Rising health care costs pose significant challenges for employers, employees and the state. This bill would establish an independent commission to review and recommend how Minnesota can better achieve improved access, care and health outcomes at lower costs through our commercial market and public programs. Both the House and Senate versions were approved by the relevant policy committees in each body and are awaiting action by the respective Health and Human Services Finance Committees.
2. Strengthening medical price transparency law (HF 3893 / SF 3480)
Health care costs are raising out-of-pocket costs for health insurance policyholders, forcing them to be better consumers of health care but often with incomplete information about cost. This bill would strengthen existing law, requiring providers and insurers to disclose the cost of medical procedures upon request and within 10 days. It also requires the disclosure of any facility fees or other charges to be paid by patients. The House and Senate versions were approved by all the relevant committees in both bodies and are awaiting action on the respective floors.
With child-care an issue top of mind for many, the Legislature is working on several key pieces of legislation.
1. Child-care provider grants (HF 3605 / SF 3316)
This bill would appropriate $519,000 to DEED for the Minnesota Child Care Grant Program, to increase the supply of child care in communities with a documented shortage of providers. Recipients must supply a 50% match. The House bill passed the Health and Human Services Reform Committee and was referred to the Job Growth and Energy Affordability Policy and Finance Committee. The Senate version was referred to the Senate Human Services Reform Finance and Policy.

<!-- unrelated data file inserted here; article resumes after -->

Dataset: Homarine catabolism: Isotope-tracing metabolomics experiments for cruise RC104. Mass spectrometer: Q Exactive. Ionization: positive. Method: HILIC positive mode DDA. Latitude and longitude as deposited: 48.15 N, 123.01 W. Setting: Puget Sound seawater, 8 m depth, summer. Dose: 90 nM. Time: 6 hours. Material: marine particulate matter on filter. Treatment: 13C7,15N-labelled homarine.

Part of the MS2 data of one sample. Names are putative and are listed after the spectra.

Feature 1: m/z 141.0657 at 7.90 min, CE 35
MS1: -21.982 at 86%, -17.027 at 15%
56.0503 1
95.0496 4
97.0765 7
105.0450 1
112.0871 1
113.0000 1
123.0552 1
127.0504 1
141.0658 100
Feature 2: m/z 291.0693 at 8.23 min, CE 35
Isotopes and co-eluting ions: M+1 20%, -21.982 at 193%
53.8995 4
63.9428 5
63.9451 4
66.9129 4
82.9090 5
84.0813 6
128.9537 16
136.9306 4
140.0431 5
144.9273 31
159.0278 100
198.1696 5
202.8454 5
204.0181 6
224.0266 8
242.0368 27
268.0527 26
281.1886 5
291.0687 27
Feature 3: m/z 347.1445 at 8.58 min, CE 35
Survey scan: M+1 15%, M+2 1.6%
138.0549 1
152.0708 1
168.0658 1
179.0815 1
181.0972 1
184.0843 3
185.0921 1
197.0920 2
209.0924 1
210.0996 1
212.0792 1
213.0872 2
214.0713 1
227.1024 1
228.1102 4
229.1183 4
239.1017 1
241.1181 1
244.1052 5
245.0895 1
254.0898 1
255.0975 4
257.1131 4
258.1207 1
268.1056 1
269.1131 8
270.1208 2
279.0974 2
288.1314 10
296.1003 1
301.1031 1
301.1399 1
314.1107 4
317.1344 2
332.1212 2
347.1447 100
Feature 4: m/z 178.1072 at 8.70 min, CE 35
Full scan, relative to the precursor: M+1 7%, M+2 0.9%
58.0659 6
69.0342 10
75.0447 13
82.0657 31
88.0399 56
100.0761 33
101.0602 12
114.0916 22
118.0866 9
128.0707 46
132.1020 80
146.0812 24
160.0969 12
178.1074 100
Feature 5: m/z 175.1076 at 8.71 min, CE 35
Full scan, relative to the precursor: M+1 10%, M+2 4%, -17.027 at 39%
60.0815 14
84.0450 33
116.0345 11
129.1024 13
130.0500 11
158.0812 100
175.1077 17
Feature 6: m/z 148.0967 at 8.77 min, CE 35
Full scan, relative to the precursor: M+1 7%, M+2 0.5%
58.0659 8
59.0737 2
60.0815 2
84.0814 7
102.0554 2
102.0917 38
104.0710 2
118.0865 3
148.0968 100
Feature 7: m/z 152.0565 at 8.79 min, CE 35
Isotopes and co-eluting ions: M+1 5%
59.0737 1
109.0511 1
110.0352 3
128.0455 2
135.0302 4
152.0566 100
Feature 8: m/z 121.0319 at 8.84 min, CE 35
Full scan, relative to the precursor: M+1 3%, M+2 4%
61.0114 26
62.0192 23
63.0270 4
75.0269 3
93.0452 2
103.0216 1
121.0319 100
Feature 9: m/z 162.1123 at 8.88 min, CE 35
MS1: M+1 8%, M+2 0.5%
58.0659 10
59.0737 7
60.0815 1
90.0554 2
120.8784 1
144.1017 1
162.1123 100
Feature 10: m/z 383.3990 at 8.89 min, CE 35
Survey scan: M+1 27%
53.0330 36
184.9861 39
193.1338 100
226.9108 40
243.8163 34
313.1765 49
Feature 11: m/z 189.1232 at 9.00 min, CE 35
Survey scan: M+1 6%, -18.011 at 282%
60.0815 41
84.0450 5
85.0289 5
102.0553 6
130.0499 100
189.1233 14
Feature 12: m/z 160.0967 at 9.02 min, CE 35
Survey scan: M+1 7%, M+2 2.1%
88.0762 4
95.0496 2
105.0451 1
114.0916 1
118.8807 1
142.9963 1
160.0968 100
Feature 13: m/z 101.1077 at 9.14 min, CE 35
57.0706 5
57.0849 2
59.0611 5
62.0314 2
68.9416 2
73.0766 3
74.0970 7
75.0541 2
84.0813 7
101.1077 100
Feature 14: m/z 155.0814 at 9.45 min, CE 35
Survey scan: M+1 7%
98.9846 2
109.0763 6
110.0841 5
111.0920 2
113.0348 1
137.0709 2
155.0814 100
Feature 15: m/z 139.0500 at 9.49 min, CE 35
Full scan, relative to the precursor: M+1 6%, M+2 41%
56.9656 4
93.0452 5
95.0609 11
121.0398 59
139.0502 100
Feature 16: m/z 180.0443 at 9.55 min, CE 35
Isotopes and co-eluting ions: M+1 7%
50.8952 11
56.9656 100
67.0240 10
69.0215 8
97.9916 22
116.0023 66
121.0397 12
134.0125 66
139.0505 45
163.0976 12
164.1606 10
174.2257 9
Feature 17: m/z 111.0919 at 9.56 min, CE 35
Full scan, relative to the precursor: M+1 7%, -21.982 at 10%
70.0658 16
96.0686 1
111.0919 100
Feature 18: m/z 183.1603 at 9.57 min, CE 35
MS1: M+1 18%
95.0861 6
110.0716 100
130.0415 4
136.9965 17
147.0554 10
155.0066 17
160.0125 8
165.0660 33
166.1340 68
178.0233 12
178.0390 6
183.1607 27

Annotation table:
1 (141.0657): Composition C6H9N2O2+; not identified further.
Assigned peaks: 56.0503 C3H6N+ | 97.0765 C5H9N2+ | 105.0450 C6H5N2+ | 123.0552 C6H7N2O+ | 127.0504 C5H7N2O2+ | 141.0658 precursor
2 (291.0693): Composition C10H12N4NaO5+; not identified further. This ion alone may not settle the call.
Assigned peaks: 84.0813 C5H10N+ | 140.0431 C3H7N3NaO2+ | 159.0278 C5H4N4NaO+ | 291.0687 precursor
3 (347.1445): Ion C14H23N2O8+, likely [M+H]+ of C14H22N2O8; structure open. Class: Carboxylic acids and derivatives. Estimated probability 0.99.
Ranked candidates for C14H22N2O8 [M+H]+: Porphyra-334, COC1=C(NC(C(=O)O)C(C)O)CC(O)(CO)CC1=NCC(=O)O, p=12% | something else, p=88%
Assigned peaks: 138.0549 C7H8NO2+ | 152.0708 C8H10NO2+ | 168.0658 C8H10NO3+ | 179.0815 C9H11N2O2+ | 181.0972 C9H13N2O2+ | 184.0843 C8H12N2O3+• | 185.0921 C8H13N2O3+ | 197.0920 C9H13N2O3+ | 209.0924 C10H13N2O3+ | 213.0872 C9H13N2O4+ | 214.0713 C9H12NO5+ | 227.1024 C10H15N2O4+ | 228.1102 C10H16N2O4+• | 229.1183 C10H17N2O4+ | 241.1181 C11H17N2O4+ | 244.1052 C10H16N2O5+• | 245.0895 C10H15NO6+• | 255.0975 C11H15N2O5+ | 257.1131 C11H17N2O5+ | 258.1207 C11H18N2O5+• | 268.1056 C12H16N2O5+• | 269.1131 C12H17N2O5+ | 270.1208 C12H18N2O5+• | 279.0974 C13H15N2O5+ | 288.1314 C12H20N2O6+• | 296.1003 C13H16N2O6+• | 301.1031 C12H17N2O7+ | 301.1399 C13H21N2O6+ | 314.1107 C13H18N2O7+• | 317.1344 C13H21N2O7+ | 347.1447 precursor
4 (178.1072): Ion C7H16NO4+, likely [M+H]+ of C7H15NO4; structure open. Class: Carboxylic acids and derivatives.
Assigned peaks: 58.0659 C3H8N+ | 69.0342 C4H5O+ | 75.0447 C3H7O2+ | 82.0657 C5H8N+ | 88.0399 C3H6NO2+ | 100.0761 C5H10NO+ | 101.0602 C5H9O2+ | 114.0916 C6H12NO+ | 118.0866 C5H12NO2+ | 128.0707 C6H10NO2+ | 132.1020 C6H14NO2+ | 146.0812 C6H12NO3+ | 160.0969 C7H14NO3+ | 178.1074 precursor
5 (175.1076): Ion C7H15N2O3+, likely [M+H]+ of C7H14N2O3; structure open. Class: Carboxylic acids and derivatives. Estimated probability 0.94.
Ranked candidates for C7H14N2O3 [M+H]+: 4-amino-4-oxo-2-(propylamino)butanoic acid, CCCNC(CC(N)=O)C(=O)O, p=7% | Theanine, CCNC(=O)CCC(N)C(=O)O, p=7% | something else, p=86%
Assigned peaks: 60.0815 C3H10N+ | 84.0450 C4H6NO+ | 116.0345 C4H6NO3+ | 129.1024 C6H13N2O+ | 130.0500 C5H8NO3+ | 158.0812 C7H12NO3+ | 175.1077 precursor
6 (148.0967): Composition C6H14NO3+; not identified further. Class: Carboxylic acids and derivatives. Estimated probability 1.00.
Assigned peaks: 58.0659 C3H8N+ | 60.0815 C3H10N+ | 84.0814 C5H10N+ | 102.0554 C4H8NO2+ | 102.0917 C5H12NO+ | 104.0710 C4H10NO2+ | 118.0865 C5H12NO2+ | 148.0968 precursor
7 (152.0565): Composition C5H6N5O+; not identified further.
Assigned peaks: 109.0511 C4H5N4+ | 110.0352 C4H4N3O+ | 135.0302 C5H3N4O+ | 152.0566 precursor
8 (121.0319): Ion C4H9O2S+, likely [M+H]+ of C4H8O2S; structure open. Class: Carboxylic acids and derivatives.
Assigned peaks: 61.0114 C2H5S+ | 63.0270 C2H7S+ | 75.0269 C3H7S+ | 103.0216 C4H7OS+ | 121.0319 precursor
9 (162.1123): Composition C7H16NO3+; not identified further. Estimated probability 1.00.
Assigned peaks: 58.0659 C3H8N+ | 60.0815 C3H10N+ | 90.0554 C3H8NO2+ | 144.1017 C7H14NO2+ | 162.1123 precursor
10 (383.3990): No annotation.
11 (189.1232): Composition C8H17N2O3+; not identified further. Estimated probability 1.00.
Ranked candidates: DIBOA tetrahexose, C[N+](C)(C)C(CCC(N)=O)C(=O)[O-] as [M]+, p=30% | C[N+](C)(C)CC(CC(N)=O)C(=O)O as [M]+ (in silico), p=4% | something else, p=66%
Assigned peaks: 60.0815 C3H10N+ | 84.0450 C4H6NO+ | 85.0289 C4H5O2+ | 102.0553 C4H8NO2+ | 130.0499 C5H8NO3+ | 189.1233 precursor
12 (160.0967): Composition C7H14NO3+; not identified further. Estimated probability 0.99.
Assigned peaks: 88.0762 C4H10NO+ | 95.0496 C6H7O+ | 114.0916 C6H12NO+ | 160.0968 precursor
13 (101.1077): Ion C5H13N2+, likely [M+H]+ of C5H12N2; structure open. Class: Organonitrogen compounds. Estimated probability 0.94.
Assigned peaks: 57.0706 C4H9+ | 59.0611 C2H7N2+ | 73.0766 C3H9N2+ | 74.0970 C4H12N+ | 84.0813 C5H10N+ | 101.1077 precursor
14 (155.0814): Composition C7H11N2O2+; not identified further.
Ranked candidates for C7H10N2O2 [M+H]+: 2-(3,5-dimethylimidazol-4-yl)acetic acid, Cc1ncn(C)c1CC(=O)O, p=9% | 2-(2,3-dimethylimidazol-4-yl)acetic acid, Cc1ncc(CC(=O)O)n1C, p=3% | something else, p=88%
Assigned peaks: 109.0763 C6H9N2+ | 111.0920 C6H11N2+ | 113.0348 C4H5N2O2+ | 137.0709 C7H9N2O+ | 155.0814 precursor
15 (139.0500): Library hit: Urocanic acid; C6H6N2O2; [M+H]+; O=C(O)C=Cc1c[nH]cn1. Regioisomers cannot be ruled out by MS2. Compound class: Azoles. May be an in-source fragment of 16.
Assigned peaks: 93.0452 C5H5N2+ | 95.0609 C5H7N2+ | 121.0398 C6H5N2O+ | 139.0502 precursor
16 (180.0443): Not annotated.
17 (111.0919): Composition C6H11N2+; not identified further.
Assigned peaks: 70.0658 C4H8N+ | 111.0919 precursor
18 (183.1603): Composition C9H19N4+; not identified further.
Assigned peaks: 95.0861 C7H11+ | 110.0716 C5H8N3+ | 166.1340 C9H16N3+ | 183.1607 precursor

2. Capital Grants (HF 4032 / SF 3578)
This bill would appropriate $5 million in bonding and $5 million from the general fund to provide grants to local governments and non-profits in Greater Minnesota to help cover up to 50 percent of the costs to build, upgrade or expand child care facilities.
3. Initiative Foundations (HF 2424 / SF 2090)
Provides $1.5 million to DEED for grants awarded to Initiative Foundations for the planning, coordination, training, and education necessary to expand child care access.
2. Child-care regulations (HF 3403 / SF 3310)
The number of licensed in-home family child-care providers has decreased by almost 30% across the state, according to the Minnesota Department of Employment and Economic Development and the Center for Rural Policy and Development. Legislators are concerned about the lack of quality and affordable child-care providers available in their communities. This bill would reduce redundant insurance paperwork and bring transparency in state regulations for providers. The House bill has passed two committees and was referred from the Health and Human Services Reform Committee to the House floor. The Senate bill was heard in the Human Services Reform Finance and Policy Committee and passed to the Senate consent calendar.
Environmental permitting (HF 3120 / SF 2705)
This Minnesota Chamber has been working on this bill which contains several provisions to further streamline environmental review and permitting at state agencies. It makes changes to the wetland mitigation law, establishes a peer review for new water quality standards, requires legislative approval for water quality fee increases and creates a 16-year permit for wastewater treatment plants. The House version was passed by the Environment and Natural Resources Policy and Finance Committee and is awaiting floor action. The Senate version passed the Environment Policy Committee and is in the Environment Finance Committee.